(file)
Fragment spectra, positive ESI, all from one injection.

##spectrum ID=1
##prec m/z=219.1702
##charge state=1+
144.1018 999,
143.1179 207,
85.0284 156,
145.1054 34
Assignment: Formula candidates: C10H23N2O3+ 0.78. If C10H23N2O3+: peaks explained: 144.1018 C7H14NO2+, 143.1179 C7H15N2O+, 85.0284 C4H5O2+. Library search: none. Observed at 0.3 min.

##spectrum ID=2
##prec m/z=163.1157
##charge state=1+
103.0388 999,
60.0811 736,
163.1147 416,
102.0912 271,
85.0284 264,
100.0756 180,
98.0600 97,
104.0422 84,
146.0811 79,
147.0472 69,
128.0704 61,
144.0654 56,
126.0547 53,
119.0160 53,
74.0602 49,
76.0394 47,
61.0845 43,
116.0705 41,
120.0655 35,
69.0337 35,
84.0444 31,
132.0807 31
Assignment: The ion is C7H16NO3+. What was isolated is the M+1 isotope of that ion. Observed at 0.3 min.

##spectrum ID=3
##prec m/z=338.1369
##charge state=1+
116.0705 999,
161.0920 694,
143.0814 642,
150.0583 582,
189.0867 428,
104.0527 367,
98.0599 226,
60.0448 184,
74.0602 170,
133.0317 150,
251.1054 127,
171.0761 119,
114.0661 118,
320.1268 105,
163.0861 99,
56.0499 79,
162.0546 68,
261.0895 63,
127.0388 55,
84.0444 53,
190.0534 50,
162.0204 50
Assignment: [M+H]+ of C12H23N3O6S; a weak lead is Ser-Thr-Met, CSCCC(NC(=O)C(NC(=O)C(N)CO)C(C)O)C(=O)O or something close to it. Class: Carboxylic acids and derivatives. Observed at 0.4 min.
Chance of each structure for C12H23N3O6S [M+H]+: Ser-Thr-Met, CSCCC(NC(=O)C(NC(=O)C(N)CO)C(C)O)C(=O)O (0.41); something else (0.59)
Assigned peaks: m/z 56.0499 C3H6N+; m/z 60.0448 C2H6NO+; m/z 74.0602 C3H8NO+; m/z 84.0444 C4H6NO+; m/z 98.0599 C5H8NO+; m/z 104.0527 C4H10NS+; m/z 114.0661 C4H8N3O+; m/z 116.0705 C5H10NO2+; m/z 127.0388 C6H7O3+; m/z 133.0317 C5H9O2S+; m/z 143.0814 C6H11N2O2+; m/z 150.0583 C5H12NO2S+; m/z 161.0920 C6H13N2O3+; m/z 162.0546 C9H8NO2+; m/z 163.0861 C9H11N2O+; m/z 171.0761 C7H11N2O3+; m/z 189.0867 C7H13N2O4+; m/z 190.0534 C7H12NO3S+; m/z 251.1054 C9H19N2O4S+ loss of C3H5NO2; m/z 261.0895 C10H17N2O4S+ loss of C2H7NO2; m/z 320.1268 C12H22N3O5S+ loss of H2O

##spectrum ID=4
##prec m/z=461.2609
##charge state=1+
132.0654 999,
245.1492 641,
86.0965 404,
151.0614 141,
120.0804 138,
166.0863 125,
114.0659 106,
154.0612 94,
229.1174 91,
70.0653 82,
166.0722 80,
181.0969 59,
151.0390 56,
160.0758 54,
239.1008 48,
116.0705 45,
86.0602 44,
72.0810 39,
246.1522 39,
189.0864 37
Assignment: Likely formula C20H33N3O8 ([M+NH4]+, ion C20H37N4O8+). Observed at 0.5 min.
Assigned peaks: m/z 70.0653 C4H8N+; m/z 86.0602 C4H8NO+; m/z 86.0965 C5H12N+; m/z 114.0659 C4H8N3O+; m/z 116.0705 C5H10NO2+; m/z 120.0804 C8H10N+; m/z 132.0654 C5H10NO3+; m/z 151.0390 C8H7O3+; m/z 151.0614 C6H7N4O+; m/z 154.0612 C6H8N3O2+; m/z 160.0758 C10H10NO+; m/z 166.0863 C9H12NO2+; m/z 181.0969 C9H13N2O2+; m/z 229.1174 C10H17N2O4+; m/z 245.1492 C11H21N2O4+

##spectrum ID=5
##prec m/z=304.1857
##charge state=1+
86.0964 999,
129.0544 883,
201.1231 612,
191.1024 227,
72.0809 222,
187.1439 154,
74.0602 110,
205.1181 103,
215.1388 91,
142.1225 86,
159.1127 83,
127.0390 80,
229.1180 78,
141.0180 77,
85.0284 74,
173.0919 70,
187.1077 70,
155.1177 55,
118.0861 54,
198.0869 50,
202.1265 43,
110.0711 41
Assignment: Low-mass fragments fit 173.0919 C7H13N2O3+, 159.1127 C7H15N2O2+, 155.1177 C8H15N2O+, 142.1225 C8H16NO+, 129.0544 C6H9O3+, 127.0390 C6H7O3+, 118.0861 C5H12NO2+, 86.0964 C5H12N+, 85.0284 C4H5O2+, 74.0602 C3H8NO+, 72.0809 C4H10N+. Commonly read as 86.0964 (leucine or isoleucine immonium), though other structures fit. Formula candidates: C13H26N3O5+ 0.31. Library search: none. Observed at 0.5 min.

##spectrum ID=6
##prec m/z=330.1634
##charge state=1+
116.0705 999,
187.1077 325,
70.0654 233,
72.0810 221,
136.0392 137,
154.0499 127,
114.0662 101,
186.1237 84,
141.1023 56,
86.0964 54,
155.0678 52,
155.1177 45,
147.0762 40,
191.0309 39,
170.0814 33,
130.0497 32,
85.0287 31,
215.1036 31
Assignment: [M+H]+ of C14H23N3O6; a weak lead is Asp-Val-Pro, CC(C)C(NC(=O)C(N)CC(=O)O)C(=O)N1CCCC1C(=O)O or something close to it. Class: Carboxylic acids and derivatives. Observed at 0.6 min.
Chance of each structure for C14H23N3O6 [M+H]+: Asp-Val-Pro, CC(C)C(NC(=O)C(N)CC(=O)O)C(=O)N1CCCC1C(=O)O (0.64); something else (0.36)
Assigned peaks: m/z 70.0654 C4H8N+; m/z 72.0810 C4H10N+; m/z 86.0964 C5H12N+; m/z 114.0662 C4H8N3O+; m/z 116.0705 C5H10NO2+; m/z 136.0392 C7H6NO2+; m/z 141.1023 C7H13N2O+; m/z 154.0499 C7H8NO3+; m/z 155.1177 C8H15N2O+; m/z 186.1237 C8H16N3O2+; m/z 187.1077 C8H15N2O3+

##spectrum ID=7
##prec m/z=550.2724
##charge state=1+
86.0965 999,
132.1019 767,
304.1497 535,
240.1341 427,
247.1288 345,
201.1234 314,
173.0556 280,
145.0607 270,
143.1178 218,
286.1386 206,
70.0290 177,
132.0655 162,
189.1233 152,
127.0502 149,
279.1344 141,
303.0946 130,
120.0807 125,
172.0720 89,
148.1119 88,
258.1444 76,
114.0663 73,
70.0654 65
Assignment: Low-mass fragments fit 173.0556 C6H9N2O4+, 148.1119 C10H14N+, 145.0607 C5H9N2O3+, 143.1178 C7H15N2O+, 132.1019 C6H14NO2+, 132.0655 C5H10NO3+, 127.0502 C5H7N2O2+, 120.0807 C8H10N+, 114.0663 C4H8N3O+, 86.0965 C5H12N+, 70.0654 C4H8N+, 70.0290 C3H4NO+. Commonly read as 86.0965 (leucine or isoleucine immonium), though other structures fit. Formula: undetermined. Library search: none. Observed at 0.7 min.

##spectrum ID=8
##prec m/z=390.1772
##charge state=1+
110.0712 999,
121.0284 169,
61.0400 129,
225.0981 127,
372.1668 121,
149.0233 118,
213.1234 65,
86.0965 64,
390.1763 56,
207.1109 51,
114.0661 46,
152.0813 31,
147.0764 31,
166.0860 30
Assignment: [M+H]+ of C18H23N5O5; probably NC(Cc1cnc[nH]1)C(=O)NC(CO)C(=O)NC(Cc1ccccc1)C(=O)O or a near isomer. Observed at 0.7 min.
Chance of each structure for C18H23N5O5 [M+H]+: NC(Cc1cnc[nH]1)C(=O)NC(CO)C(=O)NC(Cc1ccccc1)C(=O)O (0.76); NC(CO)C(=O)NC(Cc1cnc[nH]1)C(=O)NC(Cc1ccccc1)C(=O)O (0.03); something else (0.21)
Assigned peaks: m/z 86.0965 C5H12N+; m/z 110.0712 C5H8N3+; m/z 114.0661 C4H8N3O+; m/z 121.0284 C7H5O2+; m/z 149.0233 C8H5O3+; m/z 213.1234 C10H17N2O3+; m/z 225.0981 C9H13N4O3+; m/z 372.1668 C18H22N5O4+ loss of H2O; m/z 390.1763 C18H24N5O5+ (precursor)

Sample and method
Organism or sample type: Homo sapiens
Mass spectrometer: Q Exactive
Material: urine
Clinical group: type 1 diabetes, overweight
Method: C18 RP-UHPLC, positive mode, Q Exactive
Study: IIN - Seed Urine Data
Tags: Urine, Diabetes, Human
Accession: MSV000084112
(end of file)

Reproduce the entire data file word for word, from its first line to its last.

Fragment spectra, positive ESI, all from one injection.

##spectrum ID=1
##prec m/z=219.1702
##charge state=1+
144.1018 999,
143.1179 207,
85.0284 156,
145.1054 34
Assignment: Formula candidates: C10H23N2O3+ 0.78. If C10H23N2O3+: peaks explained: 144.1018 C7H14NO2+, 143.1179 C7H15N2O+, 85.0284 C4H5O2+. Library search: none. Observed at 0.3 min.

##spectrum ID=2
##prec m/z=163.1157
##charge state=1+
103.0388 999,
60.0811 736,
163.1147 416,
102.0912 271,
85.0284 264,
100.0756 180,
98.0600 97,
104.0422 84,
146.0811 79,
147.0472 69,
128.0704 61,
144.0654 56,
126.0547 53,
119.0160 53,
74.0602 49,
76.0394 47,
61.0845 43,
116.0705 41,
120.0655 35,
69.0337 35,
84.0444 31,
132.0807 31
Assignment: The ion is C7H16NO3+. What was isolated is the M+1 isotope of that ion. Observed at 0.3 min.

##spectrum ID=3
##prec m/z=338.1369
##charge state=1+
116.0705 999,
161.0920 694,
143.0814 642,
150.0583 582,
189.0867 428,
104.0527 367,
98.0599 226,
60.0448 184,
74.0602 170,
133.0317 150,
251.1054 127,
171.0761 119,
114.0661 118,
320.1268 105,
163.0861 99,
56.0499 79,
162.0546 68,
261.0895 63,
127.0388 55,
84.0444 53,
190.0534 50,
162.0204 50
Assignment: [M+H]+ of C12H23N3O6S; a weak lead is Ser-Thr-Met, CSCCC(NC(=O)C(NC(=O)C(N)CO)C(C)O)C(=O)O or something close to it. Class: Carboxylic acids and derivatives. Observed at 0.4 min.
Chance of each structure for C12H23N3O6S [M+H]+: Ser-Thr-Met, CSCCC(NC(=O)C(NC(=O)C(N)CO)C(C)O)C(=O)O (0.41); something else (0.59)
Assigned peaks: m/z 56.0499 C3H6N+; m/z 60.0448 C2H6NO+; m/z 74.0602 C3H8NO+; m/z 84.0444 C4H6NO+; m/z 98.0599 C5H8NO+; m/z 104.0527 C4H10NS+; m/z 114.0661 C4H8N3O+; m/z 116.0705 C5H10NO2+; m/z 127.0388 C6H7O3+; m/z 133.0317 C5H9O2S+; m/z 143.0814 C6H11N2O2+; m/z 150.0583 C5H12NO2S+; m/z 161.0920 C6H13N2O3+; m/z 162.0546 C9H8NO2+; m/z 163.0861 C9H11N2O+; m/z 171.0761 C7H11N2O3+; m/z 189.0867 C7H13N2O4+; m/z 190.0534 C7H12NO3S+; m/z 251.1054 C9H19N2O4S+ loss of C3H5NO2; m/z 261.0895 C10H17N2O4S+ loss of C2H7NO2; m/z 320.1268 C12H22N3O5S+ loss of H2O

##spectrum ID=4
##prec m/z=461.2609
##charge state=1+
132.0654 999,
245.1492 641,
86.0965 404,
151.0614 141,
120.0804 138,
166.0863 125,
114.0659 106,
154.0612 94,
229.1174 91,
70.0653 82,
166.0722 80,
181.0969 59,
151.0390 56,
160.0758 54,
239.1008 48,
116.0705 45,
86.0602 44,
72.0810 39,
246.1522 39,
189.0864 37
Assignment: Likely formula C20H33N3O8 ([M+NH4]+, ion C20H37N4O8+). Observed at 0.5 min.
Assigned peaks: m/z 70.0653 C4H8N+; m/z 86.0602 C4H8NO+; m/z 86.0965 C5H12N+; m/z 114.0659 C4H8N3O+; m/z 116.0705 C5H10NO2+; m/z 120.0804 C8H10N+; m/z 132.0654 C5H10NO3+; m/z 151.0390 C8H7O3+; m/z 151.0614 C6H7N4O+; m/z 154.0612 C6H8N3O2+; m/z 160.0758 C10H10NO+; m/z 166.0863 C9H12NO2+; m/z 181.0969 C9H13N2O2+; m/z 229.1174 C10H17N2O4+; m/z 245.1492 C11H21N2O4+

##spectrum ID=5
##prec m/z=304.1857
##charge state=1+
86.0964 999,
129.0544 883,
201.1231 612,
191.1024 227,
72.0809 222,
187.1439 154,
74.0602 110,
205.1181 103,
215.1388 91,
142.1225 86,
159.1127 83,
127.0390 80,
229.1180 78,
141.0180 77,
85.0284 74,
173.0919 70,
187.1077 70,
155.1177 55,
118.0861 54,
198.0869 50,
202.1265 43,
110.0711 41
Assignment: Low-mass fragments fit 173.0919 C7H13N2O3+, 159.1127 C7H15N2O2+, 155.1177 C8H15N2O+, 142.1225 C8H16NO+, 129.0544 C6H9O3+, 127.0390 C6H7O3+, 118.0861 C5H12NO2+, 86.0964 C5H12N+, 85.0284 C4H5O2+, 74.0602 C3H8NO+, 72.0809 C4H10N+. Commonly read as 86.0964 (leucine or isoleucine immonium), though other structures fit. Formula candidates: C13H26N3O5+ 0.31. Library search: none. Observed at 0.5 min.

##spectrum ID=6
##prec m/z=330.1634
##charge state=1+
116.0705 999,
187.1077 325,
70.0654 233,
72.0810 221,
136.0392 137,
154.0499 127,
114.0662 101,
186.1237 84,
141.1023 56,
86.0964 54,
155.0678 52,
155.1177 45,
147.0762 40,
191.0309 39,
170.0814 33,
130.0497 32,
85.0287 31,
215.1036 31
Assignment: [M+H]+ of C14H23N3O6; a weak lead is Asp-Val-Pro, CC(C)C(NC(=O)C(N)CC(=O)O)C(=O)N1CCCC1C(=O)O or something close to it. Class: Carboxylic acids and derivatives. Observed at 0.6 min.
Chance of each structure for C14H23N3O6 [M+H]+: Asp-Val-Pro, CC(C)C(NC(=O)C(N)CC(=O)O)C(=O)N1CCCC1C(=O)O (0.64); something else (0.36)
Assigned peaks: m/z 70.0654 C4H8N+; m/z 72.0810 C4H10N+; m/z 86.0964 C5H12N+; m/z 114.0662 C4H8N3O+; m/z 116.0705 C5H10NO2+; m/z 136.0392 C7H6NO2+; m/z 141.1023 C7H13N2O+; m/z 154.0499 C7H8NO3+; m/z 155.1177 C8H15N2O+; m/z 186.1237 C8H16N3O2+; m/z 187.1077 C8H15N2O3+

##spectrum ID=7
##prec m/z=550.2724
##charge state=1+
86.0965 999,
132.1019 767,
304.1497 535,
240.1341 427,
247.1288 345,
201.1234 314,
173.0556 280,
145.0607 270,
143.1178 218,
286.1386 206,
70.0290 177,
132.0655 162,
189.1233 152,
127.0502 149,
279.1344 141,
303.0946 130,
120.0807 125,
172.0720 89,
148.1119 88,
258.1444 76,
114.0663 73,
70.0654 65
Assignment: Low-mass fragments fit 173.0556 C6H9N2O4+, 148.1119 C10H14N+, 145.0607 C5H9N2O3+, 143.1178 C7H15N2O+, 132.1019 C6H14NO2+, 132.0655 C5H10NO3+, 127.0502 C5H7N2O2+, 120.0807 C8H10N+, 114.0663 C4H8N3O+, 86.0965 C5H12N+, 70.0654 C4H8N+, 70.0290 C3H4NO+. Commonly read as 86.0965 (leucine or isoleucine immonium), though other structures fit. Formula: undetermined. Library search: none. Observed at 0.7 min.

##spectrum ID=8
##prec m/z=390.1772
##charge state=1+
110.0712 999,
121.0284 169,
61.0400 129,
225.0981 127,
372.1668 121,
149.0233 118,
213.1234 65,
86.0965 64,
390.1763 56,
207.1109 51,
114.0661 46,
152.0813 31,
147.0764 31,
166.0860 30
Assignment: [M+H]+ of C18H23N5O5; probably NC(Cc1cnc[nH]1)C(=O)NC(CO)C(=O)NC(Cc1ccccc1)C(=O)O or a near isomer. Observed at 0.7 min.
Chance of each structure for C18H23N5O5 [M+H]+: NC(Cc1cnc[nH]1)C(=O)NC(CO)C(=O)NC(Cc1ccccc1)C(=O)O (0.76); NC(CO)C(=O)NC(Cc1cnc[nH]1)C(=O)NC(Cc1ccccc1)C(=O)O (0.03); something else (0.21)
Assigned peaks: m/z 86.0965 C5H12N+; m/z 110.0712 C5H8N3+; m/z 114.0661 C4H8N3O+; m/z 121.0284 C7H5O2+; m/z 149.0233 C8H5O3+; m/z 213.1234 C10H17N2O3+; m/z 225.0981 C9H13N4O3+; m/z 372.1668 C18H22N5O4+ loss of H2O; m/z 390.1763 C18H24N5O5+ (precursor)

Sample and method
Organism or sample type: Homo sapiens
Mass spectrometer: Q Exactive
Material: urine
Clinical group: type 1 diabetes, overweight
Method: C18 RP-UHPLC, positive mode, Q Exactive
Study: IIN - Seed Urine Data
Tags: Urine, Diabetes, Human
Accession: MSV000084112